Docklands’ “ridiculous” heli noise

Photo by Andrew Dodd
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Inner-city homeowners are furious no work has been done to reduce the noise from helicopters in the area. Isaac Kirby reports.

Docklands homeowners claim none of the action taken by Parks Victoria will reduce the “ridiculous” amount of noise from helicopter activity in the area.

Resident Todd Henderson said the helicopters contravene Civil Aviation Safety Authority (CASA) regulations and provide a health and safety risk to families in the area.

“Their solution has been to simply wipe their hands of it,” said Mr Henderson, who has been involved in a bitter dispute with Parks Victoria and the State Government since noticing an increase in the frequency of helicopters using the Melbourne City helipad.

Mr Henderson first aired concerns about the helicopters in the area when the license of the helipad was transferred to commercial helicopter operator Microflite.

“Under the current Act, there are no requirements to consult residents when the license of the helipad is transferred,” Mr Henderson said.

“Previously the helipad was used on an ad hoc basis with only a few flights per month, but since the current operators have purchased the license it has been treated like a commercial airport.”

Mr Henderson estimates there are now around 10 each day.

“The summer period is certainly worse, there have been times I’ve recorded over 80 flights on a single day,” said Mr Henderson, using the Grand Prix as an example.

Mr Henderson believed the only solution was to relocate the helipad away from its current site.

Executive Director of Parks Victoria Chris Hardiman said he understood Mr Henderson’s concerns and was working alongside state government.

Mr Hardiman said while CASA’s Fly Neighbourly Agreements had reduced the number of residents’ complaints, there were always issues when inner-city developments became residential.

Hardiman likened the situation to housing developments near Tullamarine airport.

“As the helipad has been in operation for 20 years, significantly longer than most dwellings, it’s a matter of developing a strategic approach that will mitigate the impact for all parties,” Mr Hardiman said.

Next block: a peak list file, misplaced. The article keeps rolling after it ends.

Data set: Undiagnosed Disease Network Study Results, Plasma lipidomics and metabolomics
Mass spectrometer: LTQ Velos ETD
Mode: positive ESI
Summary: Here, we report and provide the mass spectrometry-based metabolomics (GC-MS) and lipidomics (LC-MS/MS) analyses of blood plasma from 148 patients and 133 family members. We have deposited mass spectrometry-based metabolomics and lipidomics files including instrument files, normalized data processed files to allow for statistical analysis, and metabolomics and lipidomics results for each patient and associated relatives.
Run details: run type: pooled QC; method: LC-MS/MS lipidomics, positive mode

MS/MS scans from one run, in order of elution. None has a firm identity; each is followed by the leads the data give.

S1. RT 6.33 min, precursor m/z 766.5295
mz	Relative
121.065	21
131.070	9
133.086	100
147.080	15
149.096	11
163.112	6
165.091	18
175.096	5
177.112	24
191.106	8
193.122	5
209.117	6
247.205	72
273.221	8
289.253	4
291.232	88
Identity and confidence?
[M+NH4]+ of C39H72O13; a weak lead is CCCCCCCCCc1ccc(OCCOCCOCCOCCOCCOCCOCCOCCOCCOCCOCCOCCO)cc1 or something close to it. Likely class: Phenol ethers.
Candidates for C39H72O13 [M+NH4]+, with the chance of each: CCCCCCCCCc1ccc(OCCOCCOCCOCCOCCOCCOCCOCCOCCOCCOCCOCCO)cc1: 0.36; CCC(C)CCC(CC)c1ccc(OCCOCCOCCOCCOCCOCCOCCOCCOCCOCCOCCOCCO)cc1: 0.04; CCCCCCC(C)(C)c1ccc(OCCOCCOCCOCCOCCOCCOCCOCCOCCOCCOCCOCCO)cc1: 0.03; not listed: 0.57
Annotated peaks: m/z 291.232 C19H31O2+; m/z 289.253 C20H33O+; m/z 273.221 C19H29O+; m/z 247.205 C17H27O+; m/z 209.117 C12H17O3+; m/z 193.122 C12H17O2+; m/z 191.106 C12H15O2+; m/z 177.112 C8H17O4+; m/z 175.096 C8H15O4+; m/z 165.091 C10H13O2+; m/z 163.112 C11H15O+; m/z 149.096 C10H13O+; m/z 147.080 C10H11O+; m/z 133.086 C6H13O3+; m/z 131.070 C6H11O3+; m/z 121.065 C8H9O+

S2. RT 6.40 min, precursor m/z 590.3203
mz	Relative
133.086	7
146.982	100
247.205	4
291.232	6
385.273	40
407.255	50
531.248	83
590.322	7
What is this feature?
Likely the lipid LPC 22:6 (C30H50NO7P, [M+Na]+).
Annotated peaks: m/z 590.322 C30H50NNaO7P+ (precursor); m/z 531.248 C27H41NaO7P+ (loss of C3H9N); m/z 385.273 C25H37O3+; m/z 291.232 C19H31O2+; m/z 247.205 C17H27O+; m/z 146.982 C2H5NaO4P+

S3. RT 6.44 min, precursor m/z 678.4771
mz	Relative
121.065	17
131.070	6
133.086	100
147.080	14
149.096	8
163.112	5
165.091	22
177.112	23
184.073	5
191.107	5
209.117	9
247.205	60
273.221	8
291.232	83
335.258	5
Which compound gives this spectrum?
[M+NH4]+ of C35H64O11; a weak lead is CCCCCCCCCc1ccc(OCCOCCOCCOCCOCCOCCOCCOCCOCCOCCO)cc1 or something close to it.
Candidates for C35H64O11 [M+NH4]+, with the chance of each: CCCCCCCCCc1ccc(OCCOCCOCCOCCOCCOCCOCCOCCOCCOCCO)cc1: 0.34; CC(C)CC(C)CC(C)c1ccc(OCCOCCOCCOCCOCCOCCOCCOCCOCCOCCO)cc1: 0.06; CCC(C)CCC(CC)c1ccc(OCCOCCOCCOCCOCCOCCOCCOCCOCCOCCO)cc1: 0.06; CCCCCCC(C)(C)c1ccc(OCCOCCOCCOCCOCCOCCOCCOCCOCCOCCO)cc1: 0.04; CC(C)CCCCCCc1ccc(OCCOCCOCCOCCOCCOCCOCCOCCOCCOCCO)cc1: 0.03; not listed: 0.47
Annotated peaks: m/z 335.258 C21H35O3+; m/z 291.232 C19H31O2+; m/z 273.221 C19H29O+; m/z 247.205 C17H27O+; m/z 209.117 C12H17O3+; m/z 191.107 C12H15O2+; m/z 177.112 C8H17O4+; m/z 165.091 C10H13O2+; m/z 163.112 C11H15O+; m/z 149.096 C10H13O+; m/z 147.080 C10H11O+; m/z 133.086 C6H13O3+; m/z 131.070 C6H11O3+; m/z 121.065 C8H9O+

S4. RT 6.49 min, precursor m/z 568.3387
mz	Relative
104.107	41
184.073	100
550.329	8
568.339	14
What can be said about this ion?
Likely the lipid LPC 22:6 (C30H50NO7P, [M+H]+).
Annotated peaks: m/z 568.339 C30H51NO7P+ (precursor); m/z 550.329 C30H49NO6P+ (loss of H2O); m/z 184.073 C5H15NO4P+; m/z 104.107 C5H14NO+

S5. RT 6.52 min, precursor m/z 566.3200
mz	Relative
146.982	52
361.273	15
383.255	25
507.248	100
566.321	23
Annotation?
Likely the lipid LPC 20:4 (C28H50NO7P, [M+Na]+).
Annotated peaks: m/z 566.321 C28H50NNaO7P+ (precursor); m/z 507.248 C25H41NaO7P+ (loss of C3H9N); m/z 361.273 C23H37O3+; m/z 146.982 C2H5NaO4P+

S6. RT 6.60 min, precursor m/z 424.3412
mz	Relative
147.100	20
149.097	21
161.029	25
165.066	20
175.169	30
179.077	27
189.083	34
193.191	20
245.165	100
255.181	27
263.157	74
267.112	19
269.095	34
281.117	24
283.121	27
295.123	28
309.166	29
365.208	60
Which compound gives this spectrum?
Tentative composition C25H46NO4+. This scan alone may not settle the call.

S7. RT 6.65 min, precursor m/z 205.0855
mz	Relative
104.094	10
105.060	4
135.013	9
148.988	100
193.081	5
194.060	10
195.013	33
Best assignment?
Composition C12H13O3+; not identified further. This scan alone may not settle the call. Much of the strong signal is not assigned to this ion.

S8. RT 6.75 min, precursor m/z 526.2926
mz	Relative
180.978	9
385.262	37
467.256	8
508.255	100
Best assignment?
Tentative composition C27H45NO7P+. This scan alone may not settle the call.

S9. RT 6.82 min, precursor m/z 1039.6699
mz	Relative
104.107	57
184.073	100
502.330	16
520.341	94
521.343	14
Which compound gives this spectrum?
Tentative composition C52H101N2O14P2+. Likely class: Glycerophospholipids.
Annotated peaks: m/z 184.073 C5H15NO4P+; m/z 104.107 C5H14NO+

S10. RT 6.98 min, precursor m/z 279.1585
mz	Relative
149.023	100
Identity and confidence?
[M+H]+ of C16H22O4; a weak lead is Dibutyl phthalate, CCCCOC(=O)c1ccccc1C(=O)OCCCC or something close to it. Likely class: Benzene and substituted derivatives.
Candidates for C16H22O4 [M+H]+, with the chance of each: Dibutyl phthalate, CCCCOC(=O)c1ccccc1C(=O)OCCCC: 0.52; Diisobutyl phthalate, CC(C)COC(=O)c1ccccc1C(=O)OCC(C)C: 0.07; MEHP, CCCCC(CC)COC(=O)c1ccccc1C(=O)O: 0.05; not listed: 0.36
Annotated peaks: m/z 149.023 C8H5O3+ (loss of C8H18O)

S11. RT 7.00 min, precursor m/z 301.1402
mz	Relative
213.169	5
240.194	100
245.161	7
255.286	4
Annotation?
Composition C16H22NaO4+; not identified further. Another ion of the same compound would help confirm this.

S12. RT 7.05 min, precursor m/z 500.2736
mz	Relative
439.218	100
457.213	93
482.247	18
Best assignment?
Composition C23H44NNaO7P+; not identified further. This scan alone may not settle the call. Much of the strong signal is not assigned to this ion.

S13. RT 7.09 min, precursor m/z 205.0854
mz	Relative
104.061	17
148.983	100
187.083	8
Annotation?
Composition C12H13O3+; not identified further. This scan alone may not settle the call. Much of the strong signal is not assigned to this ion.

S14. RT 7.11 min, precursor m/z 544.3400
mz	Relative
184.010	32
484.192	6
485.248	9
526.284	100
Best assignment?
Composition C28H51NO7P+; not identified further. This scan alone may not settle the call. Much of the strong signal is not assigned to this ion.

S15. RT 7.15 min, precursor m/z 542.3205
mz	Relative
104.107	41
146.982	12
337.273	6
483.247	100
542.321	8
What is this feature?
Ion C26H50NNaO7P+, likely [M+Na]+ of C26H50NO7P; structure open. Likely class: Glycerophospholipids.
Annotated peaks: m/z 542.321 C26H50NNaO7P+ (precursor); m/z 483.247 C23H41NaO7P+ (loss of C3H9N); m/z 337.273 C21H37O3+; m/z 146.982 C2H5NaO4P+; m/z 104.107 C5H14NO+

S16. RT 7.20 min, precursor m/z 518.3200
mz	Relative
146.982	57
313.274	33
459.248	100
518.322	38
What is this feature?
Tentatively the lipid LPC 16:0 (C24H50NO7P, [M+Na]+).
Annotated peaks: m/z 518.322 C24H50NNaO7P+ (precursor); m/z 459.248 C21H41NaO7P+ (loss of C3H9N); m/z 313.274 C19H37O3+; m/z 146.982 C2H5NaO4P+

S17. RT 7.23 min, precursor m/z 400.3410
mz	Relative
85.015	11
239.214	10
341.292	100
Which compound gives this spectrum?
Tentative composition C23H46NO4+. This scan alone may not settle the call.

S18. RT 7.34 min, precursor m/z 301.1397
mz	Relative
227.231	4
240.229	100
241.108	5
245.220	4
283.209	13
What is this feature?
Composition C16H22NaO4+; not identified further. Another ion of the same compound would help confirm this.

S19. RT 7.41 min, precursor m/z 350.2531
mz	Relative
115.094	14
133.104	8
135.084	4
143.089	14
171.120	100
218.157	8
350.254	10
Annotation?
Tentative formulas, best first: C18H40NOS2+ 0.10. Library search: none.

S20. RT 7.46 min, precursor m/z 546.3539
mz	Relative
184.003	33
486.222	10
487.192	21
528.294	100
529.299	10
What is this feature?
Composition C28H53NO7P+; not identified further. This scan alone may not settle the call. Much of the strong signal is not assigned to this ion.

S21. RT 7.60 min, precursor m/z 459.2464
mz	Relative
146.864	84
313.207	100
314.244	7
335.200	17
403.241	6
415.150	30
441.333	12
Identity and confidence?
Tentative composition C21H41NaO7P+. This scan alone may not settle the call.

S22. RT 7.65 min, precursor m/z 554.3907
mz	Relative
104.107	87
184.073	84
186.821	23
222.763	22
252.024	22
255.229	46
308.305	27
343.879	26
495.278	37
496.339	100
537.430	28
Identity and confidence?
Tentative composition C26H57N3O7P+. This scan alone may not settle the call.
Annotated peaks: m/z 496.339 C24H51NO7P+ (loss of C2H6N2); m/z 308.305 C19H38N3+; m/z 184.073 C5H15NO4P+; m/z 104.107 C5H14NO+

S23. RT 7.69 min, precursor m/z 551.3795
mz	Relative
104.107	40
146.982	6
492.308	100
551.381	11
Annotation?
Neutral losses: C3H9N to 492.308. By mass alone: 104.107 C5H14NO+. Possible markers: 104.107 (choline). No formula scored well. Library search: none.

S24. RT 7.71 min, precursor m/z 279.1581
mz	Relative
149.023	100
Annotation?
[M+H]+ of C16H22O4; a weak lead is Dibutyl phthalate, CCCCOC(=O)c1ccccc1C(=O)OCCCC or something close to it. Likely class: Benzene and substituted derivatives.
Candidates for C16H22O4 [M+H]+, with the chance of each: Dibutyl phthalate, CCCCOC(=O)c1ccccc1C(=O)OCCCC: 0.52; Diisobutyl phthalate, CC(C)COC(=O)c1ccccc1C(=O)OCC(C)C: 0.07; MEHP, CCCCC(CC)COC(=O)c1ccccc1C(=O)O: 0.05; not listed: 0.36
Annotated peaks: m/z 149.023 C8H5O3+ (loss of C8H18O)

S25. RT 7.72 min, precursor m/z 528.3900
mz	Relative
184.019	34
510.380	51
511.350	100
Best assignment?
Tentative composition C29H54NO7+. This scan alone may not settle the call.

But Mr Henderson said that as there are no obligations to abide by the Fly Neighbourly Agreements, they have not changed a thing.

“Parks Victoria claimed it would improve the situation as CASA had the ability to step in, but realistically it’s just something to make it look like they have made an effort,” Mr Henderson said.

He added while Microflite will advise homeowners of flights outside of usual operating hours, the unregulated frequency of flights was his biggest criticism.

“They may abide by rules retrospectively, but that was when the site was largely industrial,” said Mr Henderson, who believed they certainly would not fall within current regulations.

CASA’s current regulations require helicopters to fly above 1000 feet – but do not impose restrictions on flight frequency, paths or hovering heights.

“It has basically become a commercial airport,” said Mr Henderson, labeling the current Act as an “insult to homeowners.”

Current conditions state helipad operators have to abide with EPA noise control guidelines, however Mr Henderson said that when Parks Victoria are asked if operators are complicit, they “tend to avoid any responsibility.”

“There has to be a stronger effort from Parks Victoria and State Government to impose stricter regulations – particularly on frequency,” said Mr Henderson.

Minister for Suburban Development Lily D’Ambrosio was unavailable for comment.